Brazil comes out as a little more price sensitive. There is a larger focus on the under $20 price point, specifically in dresses. Australia and South Africa place a greater emphasis on jeans between the $40-$60 threshold than the UK. Having this kind of information on hand can support million dollar decisions before entering a new market.
Southern Hemisphere opportunities
Truly own resort – The SH climate means local brands and retailers are experts in the resort game. With 2021 slated to see an increase in regional travel, retailers across market segments can concentrate on beefing up their holiday/vacation edits and make them hyper-tailored for their own consumers. This is a customer that SH brands, particularly in luxury and premium, can really own.
Rethink the store of the future – In addition to gearing up their digital businesses, SH retailers need to ensure a seamless connection with physical stores upon returning to normalcy. In-person retail experience needs to be modified to cater to the post-pandemic landscape as stores aren’t equipped for the times we live in now. Retailers need to rethink the purpose of their physical outlets and rapidly action change, which could see some major shifts in areas like Brazil that have a focus on mall culture.
Sustainability: A global priority. SH countries ranked lower on the index of the greenest countries in the world with Brazil placed 55th and South Africa at 98th. Contrastingly, Australia ranked 13th, with wealthier nations reported to fare better across implementing sustainability measures, highlighting the importance of intersectional environmentalism. With circularity dubbed as fashion’s holy grail of sustainability and a gradually reopened world, the rental market is poised for a rebound. These platforms are heating up in the SH, with regions creating localized platforms to boost the longevity of clothing for native shoppers – StyleRotate in SouthAfrica, WeUse in Brazil and GlamCorner in Australia.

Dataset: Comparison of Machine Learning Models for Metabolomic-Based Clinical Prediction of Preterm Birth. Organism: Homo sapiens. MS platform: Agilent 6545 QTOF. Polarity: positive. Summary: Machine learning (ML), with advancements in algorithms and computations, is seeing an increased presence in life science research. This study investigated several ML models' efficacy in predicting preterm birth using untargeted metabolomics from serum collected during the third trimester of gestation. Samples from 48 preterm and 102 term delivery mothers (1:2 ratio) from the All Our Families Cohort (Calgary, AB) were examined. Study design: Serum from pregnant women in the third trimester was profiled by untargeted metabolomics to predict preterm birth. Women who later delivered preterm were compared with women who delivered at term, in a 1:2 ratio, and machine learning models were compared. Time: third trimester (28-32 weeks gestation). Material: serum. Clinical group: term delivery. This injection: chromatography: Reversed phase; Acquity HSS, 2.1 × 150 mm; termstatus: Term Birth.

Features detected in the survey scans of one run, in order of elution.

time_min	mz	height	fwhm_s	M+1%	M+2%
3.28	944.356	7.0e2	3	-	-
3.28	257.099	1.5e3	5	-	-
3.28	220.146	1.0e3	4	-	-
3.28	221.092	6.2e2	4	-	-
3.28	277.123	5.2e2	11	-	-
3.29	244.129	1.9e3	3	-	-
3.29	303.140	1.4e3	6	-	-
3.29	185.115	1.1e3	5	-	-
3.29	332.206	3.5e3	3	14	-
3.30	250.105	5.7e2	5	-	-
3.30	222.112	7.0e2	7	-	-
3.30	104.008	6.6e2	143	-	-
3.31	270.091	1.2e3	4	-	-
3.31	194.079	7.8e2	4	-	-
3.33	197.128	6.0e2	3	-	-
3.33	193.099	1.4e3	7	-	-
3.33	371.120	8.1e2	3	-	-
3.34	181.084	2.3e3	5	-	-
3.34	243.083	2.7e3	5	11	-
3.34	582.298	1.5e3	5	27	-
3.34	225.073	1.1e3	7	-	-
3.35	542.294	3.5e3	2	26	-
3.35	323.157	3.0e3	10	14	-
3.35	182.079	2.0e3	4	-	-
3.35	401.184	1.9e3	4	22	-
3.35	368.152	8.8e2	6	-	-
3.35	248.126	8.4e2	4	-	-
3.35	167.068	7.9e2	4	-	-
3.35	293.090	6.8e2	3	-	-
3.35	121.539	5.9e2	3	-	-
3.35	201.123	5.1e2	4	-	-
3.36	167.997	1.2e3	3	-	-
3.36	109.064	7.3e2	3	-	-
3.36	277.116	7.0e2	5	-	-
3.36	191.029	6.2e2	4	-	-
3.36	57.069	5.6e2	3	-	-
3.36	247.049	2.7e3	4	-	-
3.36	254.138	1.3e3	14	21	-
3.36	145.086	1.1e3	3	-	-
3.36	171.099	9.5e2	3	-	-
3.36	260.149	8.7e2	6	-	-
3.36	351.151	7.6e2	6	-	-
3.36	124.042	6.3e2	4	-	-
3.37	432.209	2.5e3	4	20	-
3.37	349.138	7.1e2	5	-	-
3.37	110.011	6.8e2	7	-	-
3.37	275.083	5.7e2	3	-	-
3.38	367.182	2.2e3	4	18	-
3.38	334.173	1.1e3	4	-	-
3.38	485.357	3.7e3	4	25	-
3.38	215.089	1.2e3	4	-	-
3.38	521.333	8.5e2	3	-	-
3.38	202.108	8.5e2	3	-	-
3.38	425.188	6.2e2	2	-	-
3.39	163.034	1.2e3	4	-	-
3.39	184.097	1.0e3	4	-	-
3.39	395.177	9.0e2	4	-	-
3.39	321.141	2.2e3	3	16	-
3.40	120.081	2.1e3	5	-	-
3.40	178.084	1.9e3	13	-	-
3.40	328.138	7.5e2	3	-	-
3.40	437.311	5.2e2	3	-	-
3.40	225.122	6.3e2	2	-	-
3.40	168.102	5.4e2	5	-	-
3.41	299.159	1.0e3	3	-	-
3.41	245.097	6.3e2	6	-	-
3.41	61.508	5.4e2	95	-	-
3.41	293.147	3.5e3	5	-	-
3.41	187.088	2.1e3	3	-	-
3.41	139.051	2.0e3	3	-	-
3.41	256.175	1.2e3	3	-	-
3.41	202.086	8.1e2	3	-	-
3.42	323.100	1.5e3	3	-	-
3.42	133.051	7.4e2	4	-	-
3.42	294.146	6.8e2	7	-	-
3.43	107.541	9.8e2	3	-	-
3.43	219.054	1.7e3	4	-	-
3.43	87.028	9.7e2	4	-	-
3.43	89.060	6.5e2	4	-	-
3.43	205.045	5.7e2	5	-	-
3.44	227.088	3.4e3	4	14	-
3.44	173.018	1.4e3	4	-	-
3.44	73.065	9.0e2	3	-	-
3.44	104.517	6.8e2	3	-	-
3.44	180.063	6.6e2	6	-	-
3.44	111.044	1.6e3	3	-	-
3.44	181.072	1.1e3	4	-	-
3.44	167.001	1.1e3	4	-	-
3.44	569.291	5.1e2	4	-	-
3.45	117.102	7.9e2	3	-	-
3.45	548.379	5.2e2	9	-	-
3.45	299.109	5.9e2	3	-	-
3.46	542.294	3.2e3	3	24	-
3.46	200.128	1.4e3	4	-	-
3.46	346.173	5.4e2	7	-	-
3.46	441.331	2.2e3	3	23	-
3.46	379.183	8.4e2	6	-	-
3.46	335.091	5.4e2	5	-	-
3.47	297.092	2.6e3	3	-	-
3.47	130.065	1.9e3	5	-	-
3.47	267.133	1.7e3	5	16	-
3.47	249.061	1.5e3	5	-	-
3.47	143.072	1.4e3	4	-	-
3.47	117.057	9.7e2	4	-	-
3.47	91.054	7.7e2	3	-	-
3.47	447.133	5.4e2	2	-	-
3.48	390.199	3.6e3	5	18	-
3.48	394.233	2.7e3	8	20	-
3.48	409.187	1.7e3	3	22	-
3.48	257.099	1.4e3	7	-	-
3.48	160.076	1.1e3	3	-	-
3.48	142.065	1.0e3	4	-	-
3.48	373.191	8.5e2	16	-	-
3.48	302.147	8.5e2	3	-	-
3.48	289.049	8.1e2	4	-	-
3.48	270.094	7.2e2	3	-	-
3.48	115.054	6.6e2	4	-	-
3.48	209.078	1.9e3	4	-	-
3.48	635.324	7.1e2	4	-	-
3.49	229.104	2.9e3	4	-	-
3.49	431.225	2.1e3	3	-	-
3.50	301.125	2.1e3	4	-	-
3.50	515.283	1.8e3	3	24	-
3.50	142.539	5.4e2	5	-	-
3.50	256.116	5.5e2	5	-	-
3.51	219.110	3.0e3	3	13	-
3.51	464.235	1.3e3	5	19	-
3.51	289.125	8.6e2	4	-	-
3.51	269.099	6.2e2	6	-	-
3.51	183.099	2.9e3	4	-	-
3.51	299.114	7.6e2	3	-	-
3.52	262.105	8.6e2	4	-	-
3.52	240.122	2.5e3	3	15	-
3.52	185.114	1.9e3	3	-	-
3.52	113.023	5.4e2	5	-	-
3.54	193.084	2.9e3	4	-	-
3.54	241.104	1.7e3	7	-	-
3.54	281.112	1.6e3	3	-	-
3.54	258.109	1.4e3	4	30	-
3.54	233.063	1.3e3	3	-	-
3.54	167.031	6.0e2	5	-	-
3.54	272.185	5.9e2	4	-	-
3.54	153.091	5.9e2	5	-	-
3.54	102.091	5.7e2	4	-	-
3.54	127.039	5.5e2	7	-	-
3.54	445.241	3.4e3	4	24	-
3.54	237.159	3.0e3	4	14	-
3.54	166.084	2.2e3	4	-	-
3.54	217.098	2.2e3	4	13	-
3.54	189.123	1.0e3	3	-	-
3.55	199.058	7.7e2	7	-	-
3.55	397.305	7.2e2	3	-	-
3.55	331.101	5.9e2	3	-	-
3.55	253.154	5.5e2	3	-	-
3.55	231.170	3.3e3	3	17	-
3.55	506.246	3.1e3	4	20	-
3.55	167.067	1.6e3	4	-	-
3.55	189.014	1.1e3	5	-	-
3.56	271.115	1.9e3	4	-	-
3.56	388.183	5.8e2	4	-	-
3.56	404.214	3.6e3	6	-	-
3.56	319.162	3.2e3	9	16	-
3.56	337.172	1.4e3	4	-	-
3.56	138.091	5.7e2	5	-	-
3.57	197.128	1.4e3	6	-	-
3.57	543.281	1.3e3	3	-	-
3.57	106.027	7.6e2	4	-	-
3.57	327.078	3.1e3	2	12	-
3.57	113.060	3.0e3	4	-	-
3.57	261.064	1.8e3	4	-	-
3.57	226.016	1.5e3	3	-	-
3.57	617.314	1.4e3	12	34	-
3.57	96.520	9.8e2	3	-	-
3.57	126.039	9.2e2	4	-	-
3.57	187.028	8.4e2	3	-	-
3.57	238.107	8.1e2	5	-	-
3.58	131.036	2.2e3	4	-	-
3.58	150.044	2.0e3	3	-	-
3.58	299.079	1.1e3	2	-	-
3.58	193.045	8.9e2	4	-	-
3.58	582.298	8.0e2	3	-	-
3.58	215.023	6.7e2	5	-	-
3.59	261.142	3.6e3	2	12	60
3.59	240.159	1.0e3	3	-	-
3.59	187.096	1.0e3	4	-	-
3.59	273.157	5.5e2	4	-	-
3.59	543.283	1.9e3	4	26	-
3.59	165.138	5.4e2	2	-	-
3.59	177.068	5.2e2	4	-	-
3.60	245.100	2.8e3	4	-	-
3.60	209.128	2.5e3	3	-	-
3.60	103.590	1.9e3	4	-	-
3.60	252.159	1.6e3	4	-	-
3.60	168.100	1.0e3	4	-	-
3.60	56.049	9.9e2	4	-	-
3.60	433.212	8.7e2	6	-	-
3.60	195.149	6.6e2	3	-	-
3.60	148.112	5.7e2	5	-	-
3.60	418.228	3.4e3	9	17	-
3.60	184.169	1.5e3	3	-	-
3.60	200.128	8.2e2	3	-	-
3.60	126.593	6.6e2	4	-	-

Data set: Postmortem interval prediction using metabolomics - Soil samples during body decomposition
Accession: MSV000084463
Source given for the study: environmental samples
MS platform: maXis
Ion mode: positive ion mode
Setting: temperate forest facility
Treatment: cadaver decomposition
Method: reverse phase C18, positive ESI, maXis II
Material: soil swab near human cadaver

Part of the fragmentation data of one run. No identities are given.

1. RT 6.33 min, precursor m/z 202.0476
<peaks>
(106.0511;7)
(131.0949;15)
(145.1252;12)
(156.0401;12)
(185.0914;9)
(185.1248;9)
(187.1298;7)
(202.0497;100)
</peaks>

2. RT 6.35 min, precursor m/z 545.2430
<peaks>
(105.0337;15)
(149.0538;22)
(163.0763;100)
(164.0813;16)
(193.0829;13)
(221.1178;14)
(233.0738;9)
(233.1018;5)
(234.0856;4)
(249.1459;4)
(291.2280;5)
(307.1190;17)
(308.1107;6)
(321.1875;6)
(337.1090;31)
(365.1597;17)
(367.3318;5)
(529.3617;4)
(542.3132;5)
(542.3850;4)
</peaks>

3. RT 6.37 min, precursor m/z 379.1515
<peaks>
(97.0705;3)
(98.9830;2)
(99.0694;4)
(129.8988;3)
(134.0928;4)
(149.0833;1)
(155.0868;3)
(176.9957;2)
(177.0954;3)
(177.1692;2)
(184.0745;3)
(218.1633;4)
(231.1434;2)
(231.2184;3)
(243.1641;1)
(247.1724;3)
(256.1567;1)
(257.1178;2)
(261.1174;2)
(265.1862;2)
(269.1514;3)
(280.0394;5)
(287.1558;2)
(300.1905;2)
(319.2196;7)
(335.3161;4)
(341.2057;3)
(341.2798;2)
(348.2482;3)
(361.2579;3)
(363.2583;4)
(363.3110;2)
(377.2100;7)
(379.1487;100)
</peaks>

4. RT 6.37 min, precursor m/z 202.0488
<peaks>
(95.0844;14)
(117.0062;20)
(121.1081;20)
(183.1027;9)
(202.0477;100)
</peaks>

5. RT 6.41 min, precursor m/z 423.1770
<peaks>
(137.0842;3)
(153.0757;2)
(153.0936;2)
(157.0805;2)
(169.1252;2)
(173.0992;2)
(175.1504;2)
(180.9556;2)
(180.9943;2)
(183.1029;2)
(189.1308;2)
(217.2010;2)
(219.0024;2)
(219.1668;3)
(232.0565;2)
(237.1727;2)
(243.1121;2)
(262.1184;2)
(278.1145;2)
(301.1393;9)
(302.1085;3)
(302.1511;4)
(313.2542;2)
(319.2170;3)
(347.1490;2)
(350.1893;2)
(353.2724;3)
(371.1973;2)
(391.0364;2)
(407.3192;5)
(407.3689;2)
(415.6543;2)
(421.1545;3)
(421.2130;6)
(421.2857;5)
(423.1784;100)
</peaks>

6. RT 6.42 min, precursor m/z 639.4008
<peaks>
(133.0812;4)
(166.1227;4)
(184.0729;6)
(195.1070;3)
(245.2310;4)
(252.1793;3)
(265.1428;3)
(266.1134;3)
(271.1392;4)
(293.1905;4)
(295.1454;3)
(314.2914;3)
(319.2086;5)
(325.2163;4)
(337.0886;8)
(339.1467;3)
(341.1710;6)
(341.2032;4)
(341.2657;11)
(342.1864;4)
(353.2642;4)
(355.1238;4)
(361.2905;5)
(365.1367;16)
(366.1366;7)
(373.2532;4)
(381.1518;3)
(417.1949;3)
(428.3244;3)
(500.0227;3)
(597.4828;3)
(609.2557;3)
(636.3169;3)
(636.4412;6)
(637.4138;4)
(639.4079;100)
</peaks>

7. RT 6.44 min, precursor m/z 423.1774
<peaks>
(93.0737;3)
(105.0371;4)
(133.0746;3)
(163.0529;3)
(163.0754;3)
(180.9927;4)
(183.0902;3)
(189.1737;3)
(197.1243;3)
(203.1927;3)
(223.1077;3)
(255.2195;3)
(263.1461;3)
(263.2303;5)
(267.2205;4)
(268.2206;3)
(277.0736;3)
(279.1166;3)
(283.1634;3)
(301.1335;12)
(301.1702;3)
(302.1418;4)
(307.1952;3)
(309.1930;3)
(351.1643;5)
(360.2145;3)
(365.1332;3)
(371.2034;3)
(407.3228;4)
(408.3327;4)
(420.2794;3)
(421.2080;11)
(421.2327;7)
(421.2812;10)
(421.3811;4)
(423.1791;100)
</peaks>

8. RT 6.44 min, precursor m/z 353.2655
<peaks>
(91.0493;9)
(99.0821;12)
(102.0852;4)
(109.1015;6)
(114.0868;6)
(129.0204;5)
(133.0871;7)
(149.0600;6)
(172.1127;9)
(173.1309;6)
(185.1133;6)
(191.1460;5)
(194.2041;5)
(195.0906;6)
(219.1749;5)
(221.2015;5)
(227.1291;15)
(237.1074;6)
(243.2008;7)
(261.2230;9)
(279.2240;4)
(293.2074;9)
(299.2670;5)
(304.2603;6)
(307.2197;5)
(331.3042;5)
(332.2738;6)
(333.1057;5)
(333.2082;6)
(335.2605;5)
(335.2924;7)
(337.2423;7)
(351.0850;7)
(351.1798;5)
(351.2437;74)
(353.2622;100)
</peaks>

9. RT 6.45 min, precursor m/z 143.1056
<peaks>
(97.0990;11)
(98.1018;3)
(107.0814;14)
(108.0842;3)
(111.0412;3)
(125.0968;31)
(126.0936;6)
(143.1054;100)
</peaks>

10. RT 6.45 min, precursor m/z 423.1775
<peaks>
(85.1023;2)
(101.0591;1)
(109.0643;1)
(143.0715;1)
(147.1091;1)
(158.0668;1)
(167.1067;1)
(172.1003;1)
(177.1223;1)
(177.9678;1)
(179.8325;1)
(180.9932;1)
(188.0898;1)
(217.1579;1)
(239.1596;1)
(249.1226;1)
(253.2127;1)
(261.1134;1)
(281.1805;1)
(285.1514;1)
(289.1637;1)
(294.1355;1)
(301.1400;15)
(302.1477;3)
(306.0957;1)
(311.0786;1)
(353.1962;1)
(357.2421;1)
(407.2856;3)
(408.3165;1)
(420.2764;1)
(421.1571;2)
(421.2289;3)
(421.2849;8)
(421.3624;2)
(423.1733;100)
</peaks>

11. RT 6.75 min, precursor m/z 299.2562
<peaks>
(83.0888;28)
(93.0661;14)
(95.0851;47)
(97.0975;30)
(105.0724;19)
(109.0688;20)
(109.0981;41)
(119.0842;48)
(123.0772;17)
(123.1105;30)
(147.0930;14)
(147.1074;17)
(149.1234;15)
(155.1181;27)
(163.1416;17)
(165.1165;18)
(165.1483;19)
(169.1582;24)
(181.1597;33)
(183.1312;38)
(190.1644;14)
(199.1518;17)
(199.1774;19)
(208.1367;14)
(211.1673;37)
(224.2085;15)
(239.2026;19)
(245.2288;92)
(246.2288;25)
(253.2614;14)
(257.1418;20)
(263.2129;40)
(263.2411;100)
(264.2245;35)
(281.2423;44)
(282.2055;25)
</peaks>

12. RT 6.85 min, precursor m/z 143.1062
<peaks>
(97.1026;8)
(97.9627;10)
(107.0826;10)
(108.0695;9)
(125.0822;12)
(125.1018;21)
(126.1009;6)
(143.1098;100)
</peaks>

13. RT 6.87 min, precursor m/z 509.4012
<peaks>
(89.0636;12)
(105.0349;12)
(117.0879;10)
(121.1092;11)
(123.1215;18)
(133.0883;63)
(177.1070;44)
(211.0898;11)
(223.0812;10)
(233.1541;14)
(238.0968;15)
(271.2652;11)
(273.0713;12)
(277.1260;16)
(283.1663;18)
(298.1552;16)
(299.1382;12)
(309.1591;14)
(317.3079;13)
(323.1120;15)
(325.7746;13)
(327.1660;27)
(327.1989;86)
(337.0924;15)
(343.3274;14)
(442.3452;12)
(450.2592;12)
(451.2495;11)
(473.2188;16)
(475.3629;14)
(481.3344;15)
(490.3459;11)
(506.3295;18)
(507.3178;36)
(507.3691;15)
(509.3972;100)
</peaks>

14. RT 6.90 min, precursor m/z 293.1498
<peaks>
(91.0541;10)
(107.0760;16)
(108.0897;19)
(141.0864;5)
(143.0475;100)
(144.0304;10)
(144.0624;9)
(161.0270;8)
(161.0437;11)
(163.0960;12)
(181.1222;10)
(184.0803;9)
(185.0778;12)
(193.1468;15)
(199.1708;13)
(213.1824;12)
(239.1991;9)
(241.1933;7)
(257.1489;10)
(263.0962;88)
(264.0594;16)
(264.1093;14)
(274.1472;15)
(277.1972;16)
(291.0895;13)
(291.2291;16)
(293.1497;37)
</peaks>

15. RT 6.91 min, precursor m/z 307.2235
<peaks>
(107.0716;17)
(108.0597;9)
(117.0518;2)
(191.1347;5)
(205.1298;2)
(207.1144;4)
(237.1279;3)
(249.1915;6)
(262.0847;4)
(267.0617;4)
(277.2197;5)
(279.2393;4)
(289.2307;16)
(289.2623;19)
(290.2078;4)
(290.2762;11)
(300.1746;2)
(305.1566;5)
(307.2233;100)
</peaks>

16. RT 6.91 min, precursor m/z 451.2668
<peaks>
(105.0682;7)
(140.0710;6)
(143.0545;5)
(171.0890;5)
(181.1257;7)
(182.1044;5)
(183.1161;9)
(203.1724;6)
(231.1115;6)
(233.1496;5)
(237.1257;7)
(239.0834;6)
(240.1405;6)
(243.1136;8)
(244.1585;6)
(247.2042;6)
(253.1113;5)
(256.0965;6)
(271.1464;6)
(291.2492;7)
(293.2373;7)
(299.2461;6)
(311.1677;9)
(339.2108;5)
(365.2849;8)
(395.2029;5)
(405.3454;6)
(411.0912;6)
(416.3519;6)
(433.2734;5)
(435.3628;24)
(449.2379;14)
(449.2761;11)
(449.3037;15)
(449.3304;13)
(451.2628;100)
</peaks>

Brands to watch
The continent is also home to a blossoming scene of First Nation fashion designers who are championing Indigenous representation within the industry. 2021 will hold the first runway dedicated to these designers at Australian Fashion Week, showcasing looks from Aarli, Amber Days, Clair Helen, Nungala Creative and more up-and-coming talent.
The beach climate and the popularized images of supermodels like Gisele Bündchen and Alessandra Ambrósio have led to an uprising of brands designing for the majority that don’t fit the slim, white-European beauty standards placed on the region. Brands such as Unusual Brasil, Fudida Silk and Inserto are ones to watch as industry disruptors.
Thebe Magugu’s 2019 and Sindiso Khumalo’s 2020 LVMH prize win spotlighted South Africa as a global fashion hub. Specializing in luxury craftsmanship infused with heritage, Rich Mnisi is another local brand to look to for inspiration.
It’s going to take some smart strategic moves to truly capitalize from the shifts in SH retailers. However with the EDITED Market Intelligence Platform, retailers can take the guesswork out of their global product and pricing strategies.
We’re ready, are you?
With additional contributions by Katie Smith.